Any able-bodied resident of this town of 5,700 who doesn't have a gun to call his own today became a criminal in the eyes of the law.
The law is a three-paragraph city ordinance requiring a gun in every home, and ammunition in every gun. Violators face a $200 fine and up to 60 days in jail.
It went into effect today as men raced up and down Main Street in pickups shouting, "Where's yer gun?" at reporters.
Mayor Darvin Purdy, 38, a lawyer and National Rifle Association member who owns several guns of undisclosed caliber ("the caliber of my weapons is a personal matter") says the law is necessary to send criminals a message that they rape and pillage in Kennesaw at grave risk.
Not that there has been much rape or pillaging in this historic Civil War town, 24 miles north of Atlanta. Still, it has remained vigilant ever since Union commando James J. Andrews and his raiders stole a Confederate locomotive, the General, in 1862, while its conductor was eating breakfast, and set off to burn rebel bridges.
He was later caught and shot, after an 87-mile high-speed chase re-created in the movies, and any criminal who tries to pull off such a caper nowadays risks the same fate, some locals say.
Little old ladies pack the Kennesaw police pistol range alongside workmen from Lockheed to learn how to fire their first gun. They hound officers like Dwayne Wilson, an instructor, with the kind of questions lawyers hesitate to answer: just when can you shoot an assailant and go free?
"We tell 'em, 'If you're afraid he'll do you bodily harm, pull the trigger and take your chances with 12 ladies and gentlemen of the jury,' " Wilson said.
They take aim at the "X" plastered on life-size targets, and if they can hit the paper man from 21 to 45 feet, Wilson says he figures they can hit a burglar in a darkened bedroom.
Some have signed up for the 10 free guns the mayor has promised to give away, all gifts from out-of-town admirers who wanted to make sure Kennesaw had enough firepower to go around.
They needn't fret.
"This may be a town of only 5,000 people, but there must be at least 50,000 guns," said carpet salesman Jerry Lyn, 43, a former paratrooper in Vietnam who dropped into Lawson's Texaco to fill up, swap war stories and talk about his favorite guns.
"Everybody's for the gun ordinance except kooks," said Lee Lawson, 60, the gas station owner. "It's a good thing to let criminals know you're ready for 'em." He grinned and told about the night he chased a carload of drunks from his back yard with 15 quick shots from a .30-cal. carbine.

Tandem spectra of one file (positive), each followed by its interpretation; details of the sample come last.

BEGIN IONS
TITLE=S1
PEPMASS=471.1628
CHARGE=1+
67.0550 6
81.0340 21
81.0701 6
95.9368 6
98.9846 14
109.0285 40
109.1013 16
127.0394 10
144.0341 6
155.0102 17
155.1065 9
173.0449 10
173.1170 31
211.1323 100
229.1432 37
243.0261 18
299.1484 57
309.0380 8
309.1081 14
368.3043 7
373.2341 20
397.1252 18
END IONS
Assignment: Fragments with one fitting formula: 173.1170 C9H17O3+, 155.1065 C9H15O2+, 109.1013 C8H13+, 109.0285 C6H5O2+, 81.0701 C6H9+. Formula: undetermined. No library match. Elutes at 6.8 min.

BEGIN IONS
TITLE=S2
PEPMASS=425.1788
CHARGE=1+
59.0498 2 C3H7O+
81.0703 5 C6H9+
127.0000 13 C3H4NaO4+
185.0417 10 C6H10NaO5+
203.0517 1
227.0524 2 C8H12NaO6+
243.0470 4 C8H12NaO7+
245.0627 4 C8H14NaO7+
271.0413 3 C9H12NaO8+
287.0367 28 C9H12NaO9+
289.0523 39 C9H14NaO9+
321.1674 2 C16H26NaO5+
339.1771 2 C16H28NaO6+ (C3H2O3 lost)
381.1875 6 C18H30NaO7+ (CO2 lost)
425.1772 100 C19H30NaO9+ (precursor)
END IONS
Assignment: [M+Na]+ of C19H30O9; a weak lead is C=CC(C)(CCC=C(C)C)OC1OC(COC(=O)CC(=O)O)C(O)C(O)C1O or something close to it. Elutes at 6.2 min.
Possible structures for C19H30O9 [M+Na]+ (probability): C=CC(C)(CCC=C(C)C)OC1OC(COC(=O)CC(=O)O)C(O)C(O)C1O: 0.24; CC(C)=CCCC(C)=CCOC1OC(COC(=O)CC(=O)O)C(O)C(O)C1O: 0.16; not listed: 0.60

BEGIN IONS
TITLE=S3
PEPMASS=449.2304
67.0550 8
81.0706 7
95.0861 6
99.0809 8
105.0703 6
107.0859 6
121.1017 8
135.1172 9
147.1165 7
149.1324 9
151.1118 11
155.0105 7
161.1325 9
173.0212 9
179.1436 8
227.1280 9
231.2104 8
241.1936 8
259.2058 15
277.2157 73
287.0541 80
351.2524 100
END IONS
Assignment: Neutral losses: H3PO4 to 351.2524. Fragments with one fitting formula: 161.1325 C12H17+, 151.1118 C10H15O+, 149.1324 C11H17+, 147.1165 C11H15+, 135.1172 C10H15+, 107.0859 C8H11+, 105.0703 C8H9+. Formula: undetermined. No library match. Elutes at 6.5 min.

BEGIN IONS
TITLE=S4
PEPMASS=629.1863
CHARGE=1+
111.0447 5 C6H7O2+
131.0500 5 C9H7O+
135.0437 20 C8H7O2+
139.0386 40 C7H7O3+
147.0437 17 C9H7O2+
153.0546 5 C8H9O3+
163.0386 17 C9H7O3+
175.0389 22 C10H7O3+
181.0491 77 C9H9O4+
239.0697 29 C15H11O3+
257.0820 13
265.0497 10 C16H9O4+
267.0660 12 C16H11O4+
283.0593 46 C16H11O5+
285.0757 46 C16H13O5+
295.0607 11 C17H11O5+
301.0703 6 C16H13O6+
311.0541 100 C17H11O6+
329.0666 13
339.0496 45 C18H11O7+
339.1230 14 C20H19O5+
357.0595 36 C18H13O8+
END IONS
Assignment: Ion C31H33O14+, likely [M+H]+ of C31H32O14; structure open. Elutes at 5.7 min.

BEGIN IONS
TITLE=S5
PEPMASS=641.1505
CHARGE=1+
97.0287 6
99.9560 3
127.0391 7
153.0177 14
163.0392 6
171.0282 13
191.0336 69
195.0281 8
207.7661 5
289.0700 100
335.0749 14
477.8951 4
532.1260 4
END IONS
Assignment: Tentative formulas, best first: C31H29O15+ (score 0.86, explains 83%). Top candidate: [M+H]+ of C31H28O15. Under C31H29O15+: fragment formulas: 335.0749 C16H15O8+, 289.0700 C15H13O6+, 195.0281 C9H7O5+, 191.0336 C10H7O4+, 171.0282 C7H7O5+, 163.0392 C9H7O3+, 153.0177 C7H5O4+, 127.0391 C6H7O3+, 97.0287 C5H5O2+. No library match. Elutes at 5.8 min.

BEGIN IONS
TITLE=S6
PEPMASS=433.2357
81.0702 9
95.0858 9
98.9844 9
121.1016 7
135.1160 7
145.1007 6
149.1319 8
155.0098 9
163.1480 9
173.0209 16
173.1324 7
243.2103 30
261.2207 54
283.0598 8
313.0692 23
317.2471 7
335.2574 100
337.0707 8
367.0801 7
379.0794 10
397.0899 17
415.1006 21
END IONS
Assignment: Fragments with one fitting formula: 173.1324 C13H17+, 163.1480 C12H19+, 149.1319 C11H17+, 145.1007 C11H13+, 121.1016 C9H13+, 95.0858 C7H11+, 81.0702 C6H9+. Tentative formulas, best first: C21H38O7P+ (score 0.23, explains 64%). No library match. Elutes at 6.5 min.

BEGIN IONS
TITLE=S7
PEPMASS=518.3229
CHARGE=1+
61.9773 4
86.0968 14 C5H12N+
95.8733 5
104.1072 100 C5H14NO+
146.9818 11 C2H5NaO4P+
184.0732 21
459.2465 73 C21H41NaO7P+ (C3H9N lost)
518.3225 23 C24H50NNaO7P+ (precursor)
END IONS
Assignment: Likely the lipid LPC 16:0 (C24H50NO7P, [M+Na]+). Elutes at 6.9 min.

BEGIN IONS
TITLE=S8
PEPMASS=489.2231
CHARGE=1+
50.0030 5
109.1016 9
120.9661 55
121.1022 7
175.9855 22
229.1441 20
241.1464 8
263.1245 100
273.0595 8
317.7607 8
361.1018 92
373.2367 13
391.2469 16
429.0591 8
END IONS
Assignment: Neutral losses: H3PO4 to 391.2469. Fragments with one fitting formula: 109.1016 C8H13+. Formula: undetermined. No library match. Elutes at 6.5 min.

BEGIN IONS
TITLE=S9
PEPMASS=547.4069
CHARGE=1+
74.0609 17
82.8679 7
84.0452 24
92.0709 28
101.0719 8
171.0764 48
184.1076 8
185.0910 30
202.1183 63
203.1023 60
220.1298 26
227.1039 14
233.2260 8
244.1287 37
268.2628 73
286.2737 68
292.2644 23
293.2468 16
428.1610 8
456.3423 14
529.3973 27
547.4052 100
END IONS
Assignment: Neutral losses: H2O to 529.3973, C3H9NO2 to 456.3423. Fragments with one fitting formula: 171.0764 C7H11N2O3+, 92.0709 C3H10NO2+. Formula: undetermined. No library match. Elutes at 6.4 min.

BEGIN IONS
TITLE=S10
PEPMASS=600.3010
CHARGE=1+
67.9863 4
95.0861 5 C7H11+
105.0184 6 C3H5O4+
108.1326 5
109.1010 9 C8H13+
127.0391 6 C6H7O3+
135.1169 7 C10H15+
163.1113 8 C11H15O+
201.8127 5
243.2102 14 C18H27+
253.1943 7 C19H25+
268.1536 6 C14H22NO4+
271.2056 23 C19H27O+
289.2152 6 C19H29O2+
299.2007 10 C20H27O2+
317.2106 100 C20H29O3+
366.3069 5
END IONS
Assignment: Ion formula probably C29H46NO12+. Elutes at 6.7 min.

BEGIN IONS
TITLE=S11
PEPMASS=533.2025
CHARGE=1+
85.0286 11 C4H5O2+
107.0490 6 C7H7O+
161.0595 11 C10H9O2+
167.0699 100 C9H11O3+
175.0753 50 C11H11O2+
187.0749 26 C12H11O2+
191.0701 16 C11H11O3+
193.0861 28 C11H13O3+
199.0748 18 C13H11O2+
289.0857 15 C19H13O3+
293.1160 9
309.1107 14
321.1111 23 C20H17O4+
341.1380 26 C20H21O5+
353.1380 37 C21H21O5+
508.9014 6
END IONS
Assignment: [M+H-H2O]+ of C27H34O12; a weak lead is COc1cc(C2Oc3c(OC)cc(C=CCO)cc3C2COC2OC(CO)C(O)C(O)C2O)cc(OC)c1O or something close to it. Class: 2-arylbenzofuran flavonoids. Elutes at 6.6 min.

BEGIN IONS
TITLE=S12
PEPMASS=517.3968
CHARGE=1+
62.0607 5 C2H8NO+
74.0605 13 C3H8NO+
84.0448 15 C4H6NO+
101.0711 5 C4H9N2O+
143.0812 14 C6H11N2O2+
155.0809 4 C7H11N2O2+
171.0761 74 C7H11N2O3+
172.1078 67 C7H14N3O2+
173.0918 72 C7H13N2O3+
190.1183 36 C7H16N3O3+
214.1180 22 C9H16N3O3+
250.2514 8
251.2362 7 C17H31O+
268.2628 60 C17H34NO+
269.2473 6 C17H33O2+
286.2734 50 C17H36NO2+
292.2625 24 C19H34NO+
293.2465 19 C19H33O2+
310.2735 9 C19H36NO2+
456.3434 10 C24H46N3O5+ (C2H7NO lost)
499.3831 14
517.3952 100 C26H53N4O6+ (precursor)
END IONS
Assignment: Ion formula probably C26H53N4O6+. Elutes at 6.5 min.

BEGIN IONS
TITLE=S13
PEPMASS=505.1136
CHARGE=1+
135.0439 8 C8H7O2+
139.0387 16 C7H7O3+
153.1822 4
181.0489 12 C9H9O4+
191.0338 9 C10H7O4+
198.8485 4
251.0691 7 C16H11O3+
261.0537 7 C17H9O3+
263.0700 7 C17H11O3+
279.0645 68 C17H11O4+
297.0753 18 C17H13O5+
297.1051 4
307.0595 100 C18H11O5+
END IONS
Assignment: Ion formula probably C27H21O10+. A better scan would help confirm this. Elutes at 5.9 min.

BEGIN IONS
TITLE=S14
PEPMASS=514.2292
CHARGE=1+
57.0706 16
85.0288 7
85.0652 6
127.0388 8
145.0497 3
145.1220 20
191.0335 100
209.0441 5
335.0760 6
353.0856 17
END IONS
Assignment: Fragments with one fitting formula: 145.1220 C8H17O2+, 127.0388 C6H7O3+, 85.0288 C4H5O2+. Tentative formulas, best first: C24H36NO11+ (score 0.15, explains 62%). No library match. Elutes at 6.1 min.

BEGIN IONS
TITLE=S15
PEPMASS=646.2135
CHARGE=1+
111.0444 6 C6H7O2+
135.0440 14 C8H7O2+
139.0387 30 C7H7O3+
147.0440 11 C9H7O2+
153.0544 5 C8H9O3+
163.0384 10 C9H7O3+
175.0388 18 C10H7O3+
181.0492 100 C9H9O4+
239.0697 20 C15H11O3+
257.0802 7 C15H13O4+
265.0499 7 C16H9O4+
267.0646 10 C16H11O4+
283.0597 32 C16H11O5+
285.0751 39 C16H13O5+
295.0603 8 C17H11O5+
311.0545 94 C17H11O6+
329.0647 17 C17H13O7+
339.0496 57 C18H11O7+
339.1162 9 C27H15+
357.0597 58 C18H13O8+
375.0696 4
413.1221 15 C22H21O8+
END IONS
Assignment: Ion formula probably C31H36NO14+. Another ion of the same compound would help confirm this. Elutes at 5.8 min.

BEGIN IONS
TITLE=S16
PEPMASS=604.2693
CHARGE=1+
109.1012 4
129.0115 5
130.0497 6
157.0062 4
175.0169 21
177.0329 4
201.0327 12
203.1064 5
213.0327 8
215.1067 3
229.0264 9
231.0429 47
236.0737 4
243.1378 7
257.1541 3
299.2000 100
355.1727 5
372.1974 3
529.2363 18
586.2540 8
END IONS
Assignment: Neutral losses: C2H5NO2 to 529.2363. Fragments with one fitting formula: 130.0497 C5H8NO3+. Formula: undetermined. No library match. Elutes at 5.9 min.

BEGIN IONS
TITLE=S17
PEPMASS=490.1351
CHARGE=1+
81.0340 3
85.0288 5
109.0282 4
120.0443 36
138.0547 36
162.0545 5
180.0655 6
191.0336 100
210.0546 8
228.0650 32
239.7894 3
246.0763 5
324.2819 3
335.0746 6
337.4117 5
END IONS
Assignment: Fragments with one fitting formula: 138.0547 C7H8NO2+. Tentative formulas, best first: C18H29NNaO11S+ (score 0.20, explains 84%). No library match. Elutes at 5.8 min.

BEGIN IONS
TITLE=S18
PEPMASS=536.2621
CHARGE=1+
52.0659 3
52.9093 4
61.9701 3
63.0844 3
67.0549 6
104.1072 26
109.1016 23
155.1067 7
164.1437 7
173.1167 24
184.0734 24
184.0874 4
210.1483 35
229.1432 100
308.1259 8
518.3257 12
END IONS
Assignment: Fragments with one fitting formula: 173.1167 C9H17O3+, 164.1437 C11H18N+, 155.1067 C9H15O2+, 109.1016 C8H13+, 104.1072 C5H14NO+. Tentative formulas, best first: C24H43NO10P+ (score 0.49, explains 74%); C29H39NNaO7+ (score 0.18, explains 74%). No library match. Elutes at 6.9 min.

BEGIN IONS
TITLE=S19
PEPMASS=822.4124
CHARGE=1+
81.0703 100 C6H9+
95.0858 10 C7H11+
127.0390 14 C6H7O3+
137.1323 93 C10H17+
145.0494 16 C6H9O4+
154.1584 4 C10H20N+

"They drove into my yard whoopin' and hollerin', and I yelled, 'You're on private property.' They cussed me out and kept partying. So I bounced a few shots off the brick wall. They tore up their cars getting off my place."
He said he doesn't think he'd have the heart to kill anyone: he'd give a robber a fair chance to put up his hands.
But some say the forced arms buildup is dangerous. Retired police officer Bill Prince, 44, said he thinks that more guns in the home means more people will shoot each other.
"Someone gets mad, first thing he does is grab a gun. I've seen husbands and wives threaten each other, 'You were out with so and so, I'll blow your brains out.' Always talked 'em out of it, but there are plenty who pull the trigger," he said.
Even Robert Carrier, 21, a $5-an-hour county employe who plunked down $35 for a .38 special to comply with the law, calls it "ridiculous, just another stupid law. You got little kids in the house, you're just inviting trouble."
The American Civil Liberties Union sought an injunction today in federal court in Atlanta to halt the law. And up the road in Acworth, the City Council passed a parody ordinance requiring all households to own fishing poles.
Mayor Purdy says he doesn't think it's funny. Last year there were 55 burglaries. Since the ordinance was passed, almost three months ago, there have been three. And Purdy says police will not be above checking shotgun racks on routine house calls, to enforce compliance. Those who refuse to have a firearm could face arrest. Convicted felons, the disabled and conscientious objectors are excused.
Not that a law was needed. About 9 out of 10 households already owned guns before the City Council passed the controversial ordinance as a response to a Morton Grove, Ill., (nicknamed "Moron Grove" here) statute banning handguns.
A country tune, "Kennesaw Get Your Guns," is spinning on local stations. It is a song by Jimmy Moore, a plumber who says "Every issue ought to have a song you can dance to." And merchants like Dent Myers, 51, are prospering, selling souvenir Ku Klux Klan robes, Kennesaw T-shirts and $2 citizenship papers to tourists.
"This is just a nice, easygoing town with a silent majority and a pioneer spirit," he said.